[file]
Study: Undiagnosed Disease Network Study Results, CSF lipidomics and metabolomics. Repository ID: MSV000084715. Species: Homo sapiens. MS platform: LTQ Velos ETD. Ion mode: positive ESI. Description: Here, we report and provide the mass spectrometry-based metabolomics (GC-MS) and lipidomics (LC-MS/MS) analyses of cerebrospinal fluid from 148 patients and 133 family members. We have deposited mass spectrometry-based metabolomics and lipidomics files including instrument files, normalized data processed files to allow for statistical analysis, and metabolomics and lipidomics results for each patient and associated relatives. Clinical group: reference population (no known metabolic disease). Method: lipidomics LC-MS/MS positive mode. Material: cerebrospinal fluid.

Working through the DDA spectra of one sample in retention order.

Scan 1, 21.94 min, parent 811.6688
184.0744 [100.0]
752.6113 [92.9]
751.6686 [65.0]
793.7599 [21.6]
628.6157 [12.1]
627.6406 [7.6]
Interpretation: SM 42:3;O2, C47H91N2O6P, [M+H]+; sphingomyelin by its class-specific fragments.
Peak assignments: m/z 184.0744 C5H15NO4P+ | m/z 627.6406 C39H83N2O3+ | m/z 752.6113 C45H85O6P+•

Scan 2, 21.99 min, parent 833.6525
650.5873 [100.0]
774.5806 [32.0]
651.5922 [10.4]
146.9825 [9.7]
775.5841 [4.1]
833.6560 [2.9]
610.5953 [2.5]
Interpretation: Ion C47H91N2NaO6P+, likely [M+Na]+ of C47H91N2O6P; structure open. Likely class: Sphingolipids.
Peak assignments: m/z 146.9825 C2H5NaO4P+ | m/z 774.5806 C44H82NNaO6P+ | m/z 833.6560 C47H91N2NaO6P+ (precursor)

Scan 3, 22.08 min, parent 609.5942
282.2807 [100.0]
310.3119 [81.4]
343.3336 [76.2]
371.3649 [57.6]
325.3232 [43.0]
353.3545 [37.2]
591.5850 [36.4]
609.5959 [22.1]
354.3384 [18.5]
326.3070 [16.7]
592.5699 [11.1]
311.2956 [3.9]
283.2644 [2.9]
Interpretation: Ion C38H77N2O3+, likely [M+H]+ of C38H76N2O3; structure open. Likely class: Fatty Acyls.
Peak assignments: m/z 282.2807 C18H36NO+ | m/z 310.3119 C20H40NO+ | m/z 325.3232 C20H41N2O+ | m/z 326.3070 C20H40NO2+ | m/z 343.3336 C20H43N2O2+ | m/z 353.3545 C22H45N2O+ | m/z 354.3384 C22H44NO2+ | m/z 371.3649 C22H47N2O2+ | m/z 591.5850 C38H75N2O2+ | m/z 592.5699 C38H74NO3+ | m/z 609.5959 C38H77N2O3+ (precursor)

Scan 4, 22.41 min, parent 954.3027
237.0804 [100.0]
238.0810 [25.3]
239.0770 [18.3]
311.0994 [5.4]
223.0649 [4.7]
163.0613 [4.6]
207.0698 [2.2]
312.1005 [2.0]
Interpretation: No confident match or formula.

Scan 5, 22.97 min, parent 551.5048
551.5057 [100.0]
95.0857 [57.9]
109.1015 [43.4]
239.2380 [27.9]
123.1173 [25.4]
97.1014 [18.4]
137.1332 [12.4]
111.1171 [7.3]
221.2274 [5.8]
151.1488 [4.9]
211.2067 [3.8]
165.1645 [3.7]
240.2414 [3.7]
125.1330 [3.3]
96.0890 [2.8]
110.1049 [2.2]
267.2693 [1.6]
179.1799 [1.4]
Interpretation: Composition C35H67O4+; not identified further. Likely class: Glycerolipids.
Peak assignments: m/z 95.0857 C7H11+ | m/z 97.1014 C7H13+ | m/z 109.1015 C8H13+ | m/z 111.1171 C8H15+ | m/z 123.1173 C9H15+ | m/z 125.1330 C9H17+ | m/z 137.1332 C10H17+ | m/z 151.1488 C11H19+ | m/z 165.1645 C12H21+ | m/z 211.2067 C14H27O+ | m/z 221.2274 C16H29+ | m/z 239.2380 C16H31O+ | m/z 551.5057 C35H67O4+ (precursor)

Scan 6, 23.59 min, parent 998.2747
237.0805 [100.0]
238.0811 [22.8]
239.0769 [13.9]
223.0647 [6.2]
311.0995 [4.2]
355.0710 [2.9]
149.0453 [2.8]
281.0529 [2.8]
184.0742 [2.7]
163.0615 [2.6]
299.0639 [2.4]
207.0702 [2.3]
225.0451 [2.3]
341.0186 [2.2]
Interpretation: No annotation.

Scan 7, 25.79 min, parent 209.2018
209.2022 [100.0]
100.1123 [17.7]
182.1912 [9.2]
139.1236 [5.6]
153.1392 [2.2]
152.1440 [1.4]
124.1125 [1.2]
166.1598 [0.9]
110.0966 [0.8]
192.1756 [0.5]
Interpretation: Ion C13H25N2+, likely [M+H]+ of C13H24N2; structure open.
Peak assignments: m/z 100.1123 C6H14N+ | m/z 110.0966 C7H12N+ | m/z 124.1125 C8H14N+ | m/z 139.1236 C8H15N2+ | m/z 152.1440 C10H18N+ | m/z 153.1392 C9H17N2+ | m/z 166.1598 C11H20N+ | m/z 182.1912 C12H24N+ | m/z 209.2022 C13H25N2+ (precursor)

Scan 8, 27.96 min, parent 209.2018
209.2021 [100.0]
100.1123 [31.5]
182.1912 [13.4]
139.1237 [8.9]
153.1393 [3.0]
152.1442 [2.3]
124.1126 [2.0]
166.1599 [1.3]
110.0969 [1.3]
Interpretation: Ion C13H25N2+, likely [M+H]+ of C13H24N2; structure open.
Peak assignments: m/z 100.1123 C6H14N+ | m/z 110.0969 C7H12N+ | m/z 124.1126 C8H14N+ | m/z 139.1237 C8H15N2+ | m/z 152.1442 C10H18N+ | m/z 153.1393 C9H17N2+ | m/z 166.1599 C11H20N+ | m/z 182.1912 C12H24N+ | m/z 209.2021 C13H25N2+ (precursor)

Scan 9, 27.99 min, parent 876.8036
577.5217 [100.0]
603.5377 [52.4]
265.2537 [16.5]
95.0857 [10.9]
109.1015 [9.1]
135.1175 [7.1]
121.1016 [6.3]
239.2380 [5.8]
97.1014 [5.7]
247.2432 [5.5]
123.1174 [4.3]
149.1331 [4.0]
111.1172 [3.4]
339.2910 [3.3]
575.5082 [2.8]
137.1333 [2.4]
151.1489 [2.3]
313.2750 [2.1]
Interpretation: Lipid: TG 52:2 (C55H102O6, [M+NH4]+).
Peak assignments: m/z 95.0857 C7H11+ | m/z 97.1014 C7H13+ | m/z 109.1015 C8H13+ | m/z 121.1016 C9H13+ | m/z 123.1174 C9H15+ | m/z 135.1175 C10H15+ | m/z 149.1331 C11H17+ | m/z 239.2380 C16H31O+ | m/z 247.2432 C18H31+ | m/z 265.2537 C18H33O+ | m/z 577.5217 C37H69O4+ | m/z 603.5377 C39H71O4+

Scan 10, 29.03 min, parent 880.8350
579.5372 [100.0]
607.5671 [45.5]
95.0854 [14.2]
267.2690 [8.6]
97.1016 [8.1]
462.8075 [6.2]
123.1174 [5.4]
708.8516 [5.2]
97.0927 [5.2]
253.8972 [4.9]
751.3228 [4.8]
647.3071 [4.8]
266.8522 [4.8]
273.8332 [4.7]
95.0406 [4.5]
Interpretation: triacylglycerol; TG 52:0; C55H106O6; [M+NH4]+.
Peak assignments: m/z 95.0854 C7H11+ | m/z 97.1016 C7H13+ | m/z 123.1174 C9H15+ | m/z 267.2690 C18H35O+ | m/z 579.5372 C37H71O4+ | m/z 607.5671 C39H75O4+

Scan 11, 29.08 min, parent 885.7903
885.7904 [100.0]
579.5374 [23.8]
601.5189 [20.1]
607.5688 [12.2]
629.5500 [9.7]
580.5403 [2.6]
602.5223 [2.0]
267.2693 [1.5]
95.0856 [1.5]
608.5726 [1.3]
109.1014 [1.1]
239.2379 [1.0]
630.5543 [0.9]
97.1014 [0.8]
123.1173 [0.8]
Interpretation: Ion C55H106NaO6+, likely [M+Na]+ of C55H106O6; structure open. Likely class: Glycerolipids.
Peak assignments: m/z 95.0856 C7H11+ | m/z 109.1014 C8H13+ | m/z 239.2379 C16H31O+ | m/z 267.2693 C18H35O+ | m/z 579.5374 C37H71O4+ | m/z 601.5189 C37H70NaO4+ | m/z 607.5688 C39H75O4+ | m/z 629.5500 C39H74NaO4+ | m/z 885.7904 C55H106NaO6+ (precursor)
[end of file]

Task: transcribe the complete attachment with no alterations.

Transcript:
Study: Undiagnosed Disease Network Study Results, CSF lipidomics and metabolomics. Repository ID: MSV000084715. Species: Homo sapiens. MS platform: LTQ Velos ETD. Ion mode: positive ESI. Description: Here, we report and provide the mass spectrometry-based metabolomics (GC-MS) and lipidomics (LC-MS/MS) analyses of cerebrospinal fluid from 148 patients and 133 family members. We have deposited mass spectrometry-based metabolomics and lipidomics files including instrument files, normalized data processed files to allow for statistical analysis, and metabolomics and lipidomics results for each patient and associated relatives. Clinical group: reference population (no known metabolic disease). Method: lipidomics LC-MS/MS positive mode. Material: cerebrospinal fluid.

Working through the DDA spectra of one sample in retention order.

Scan 1, 21.94 min, parent 811.6688
184.0744 [100.0]
752.6113 [92.9]
751.6686 [65.0]
793.7599 [21.6]
628.6157 [12.1]
627.6406 [7.6]
Interpretation: SM 42:3;O2, C47H91N2O6P, [M+H]+; sphingomyelin by its class-specific fragments.
Peak assignments: m/z 184.0744 C5H15NO4P+ | m/z 627.6406 C39H83N2O3+ | m/z 752.6113 C45H85O6P+•

Scan 2, 21.99 min, parent 833.6525
650.5873 [100.0]
774.5806 [32.0]
651.5922 [10.4]
146.9825 [9.7]
775.5841 [4.1]
833.6560 [2.9]
610.5953 [2.5]
Interpretation: Ion C47H91N2NaO6P+, likely [M+Na]+ of C47H91N2O6P; structure open. Likely class: Sphingolipids.
Peak assignments: m/z 146.9825 C2H5NaO4P+ | m/z 774.5806 C44H82NNaO6P+ | m/z 833.6560 C47H91N2NaO6P+ (precursor)

Scan 3, 22.08 min, parent 609.5942
282.2807 [100.0]
310.3119 [81.4]
343.3336 [76.2]
371.3649 [57.6]
325.3232 [43.0]
353.3545 [37.2]
591.5850 [36.4]
609.5959 [22.1]
354.3384 [18.5]
326.3070 [16.7]
592.5699 [11.1]
311.2956 [3.9]
283.2644 [2.9]
Interpretation: Ion C38H77N2O3+, likely [M+H]+ of C38H76N2O3; structure open. Likely class: Fatty Acyls.
Peak assignments: m/z 282.2807 C18H36NO+ | m/z 310.3119 C20H40NO+ | m/z 325.3232 C20H41N2O+ | m/z 326.3070 C20H40NO2+ | m/z 343.3336 C20H43N2O2+ | m/z 353.3545 C22H45N2O+ | m/z 354.3384 C22H44NO2+ | m/z 371.3649 C22H47N2O2+ | m/z 591.5850 C38H75N2O2+ | m/z 592.5699 C38H74NO3+ | m/z 609.5959 C38H77N2O3+ (precursor)

Scan 4, 22.41 min, parent 954.3027
237.0804 [100.0]
238.0810 [25.3]
239.0770 [18.3]
311.0994 [5.4]
223.0649 [4.7]
163.0613 [4.6]
207.0698 [2.2]
312.1005 [2.0]
Interpretation: No confident match or formula.

Scan 5, 22.97 min, parent 551.5048
551.5057 [100.0]
95.0857 [57.9]
109.1015 [43.4]
239.2380 [27.9]
123.1173 [25.4]
97.1014 [18.4]
137.1332 [12.4]
111.1171 [7.3]
221.2274 [5.8]
151.1488 [4.9]
211.2067 [3.8]
165.1645 [3.7]
240.2414 [3.7]
125.1330 [3.3]
96.0890 [2.8]
110.1049 [2.2]
267.2693 [1.6]
179.1799 [1.4]
Interpretation: Composition C35H67O4+; not identified further. Likely class: Glycerolipids.
Peak assignments: m/z 95.0857 C7H11+ | m/z 97.1014 C7H13+ | m/z 109.1015 C8H13+ | m/z 111.1171 C8H15+ | m/z 123.1173 C9H15+ | m/z 125.1330 C9H17+ | m/z 137.1332 C10H17+ | m/z 151.1488 C11H19+ | m/z 165.1645 C12H21+ | m/z 211.2067 C14H27O+ | m/z 221.2274 C16H29+ | m/z 239.2380 C16H31O+ | m/z 551.5057 C35H67O4+ (precursor)

Scan 6, 23.59 min, parent 998.2747
237.0805 [100.0]
238.0811 [22.8]
239.0769 [13.9]
223.0647 [6.2]
311.0995 [4.2]
355.0710 [2.9]
149.0453 [2.8]
281.0529 [2.8]
184.0742 [2.7]
163.0615 [2.6]
299.0639 [2.4]
207.0702 [2.3]
225.0451 [2.3]
341.0186 [2.2]
Interpretation: No annotation.

Scan 7, 25.79 min, parent 209.2018
209.2022 [100.0]
100.1123 [17.7]
182.1912 [9.2]
139.1236 [5.6]
153.1392 [2.2]
152.1440 [1.4]
124.1125 [1.2]
166.1598 [0.9]
110.0966 [0.8]
192.1756 [0.5]
Interpretation: Ion C13H25N2+, likely [M+H]+ of C13H24N2; structure open.
Peak assignments: m/z 100.1123 C6H14N+ | m/z 110.0966 C7H12N+ | m/z 124.1125 C8H14N+ | m/z 139.1236 C8H15N2+ | m/z 152.1440 C10H18N+ | m/z 153.1392 C9H17N2+ | m/z 166.1598 C11H20N+ | m/z 182.1912 C12H24N+ | m/z 209.2022 C13H25N2+ (precursor)

Scan 8, 27.96 min, parent 209.2018
209.2021 [100.0]
100.1123 [31.5]
182.1912 [13.4]
139.1237 [8.9]
153.1393 [3.0]
152.1442 [2.3]
124.1126 [2.0]
166.1599 [1.3]
110.0969 [1.3]
Interpretation: Ion C13H25N2+, likely [M+H]+ of C13H24N2; structure open.
Peak assignments: m/z 100.1123 C6H14N+ | m/z 110.0969 C7H12N+ | m/z 124.1126 C8H14N+ | m/z 139.1237 C8H15N2+ | m/z 152.1442 C10H18N+ | m/z 153.1393 C9H17N2+ | m/z 166.1599 C11H20N+ | m/z 182.1912 C12H24N+ | m/z 209.2021 C13H25N2+ (precursor)

Scan 9, 27.99 min, parent 876.8036
577.5217 [100.0]
603.5377 [52.4]
265.2537 [16.5]
95.0857 [10.9]
109.1015 [9.1]
135.1175 [7.1]
121.1016 [6.3]
239.2380 [5.8]
97.1014 [5.7]
247.2432 [5.5]
123.1174 [4.3]
149.1331 [4.0]
111.1172 [3.4]
339.2910 [3.3]
575.5082 [2.8]
137.1333 [2.4]
151.1489 [2.3]
313.2750 [2.1]
Interpretation: Lipid: TG 52:2 (C55H102O6, [M+NH4]+).
Peak assignments: m/z 95.0857 C7H11+ | m/z 97.1014 C7H13+ | m/z 109.1015 C8H13+ | m/z 121.1016 C9H13+ | m/z 123.1174 C9H15+ | m/z 135.1175 C10H15+ | m/z 149.1331 C11H17+ | m/z 239.2380 C16H31O+ | m/z 247.2432 C18H31+ | m/z 265.2537 C18H33O+ | m/z 577.5217 C37H69O4+ | m/z 603.5377 C39H71O4+

Scan 10, 29.03 min, parent 880.8350
579.5372 [100.0]
607.5671 [45.5]
95.0854 [14.2]
267.2690 [8.6]
97.1016 [8.1]
462.8075 [6.2]
123.1174 [5.4]
708.8516 [5.2]
97.0927 [5.2]
253.8972 [4.9]
751.3228 [4.8]
647.3071 [4.8]
266.8522 [4.8]
273.8332 [4.7]
95.0406 [4.5]
Interpretation: triacylglycerol; TG 52:0; C55H106O6; [M+NH4]+.
Peak assignments: m/z 95.0854 C7H11+ | m/z 97.1016 C7H13+ | m/z 123.1174 C9H15+ | m/z 267.2690 C18H35O+ | m/z 579.5372 C37H71O4+ | m/z 607.5671 C39H75O4+

Scan 11, 29.08 min, parent 885.7903
885.7904 [100.0]
579.5374 [23.8]
601.5189 [20.1]
607.5688 [12.2]
629.5500 [9.7]
580.5403 [2.6]
602.5223 [2.0]
267.2693 [1.5]
95.0856 [1.5]
608.5726 [1.3]
109.1014 [1.1]
239.2379 [1.0]
630.5543 [0.9]
97.1014 [0.8]
123.1173 [0.8]
Interpretation: Ion C55H106NaO6+, likely [M+Na]+ of C55H106O6; structure open. Likely class: Glycerolipids.
Peak assignments: m/z 95.0856 C7H11+ | m/z 109.1014 C8H13+ | m/z 239.2379 C16H31O+ | m/z 267.2693 C18H35O+ | m/z 579.5374 C37H71O4+ | m/z 601.5189 C37H70NaO4+ | m/z 607.5688 C39H75O4+ | m/z 629.5500 C39H74NaO4+ | m/z 885.7904 C55H106NaO6+ (precursor)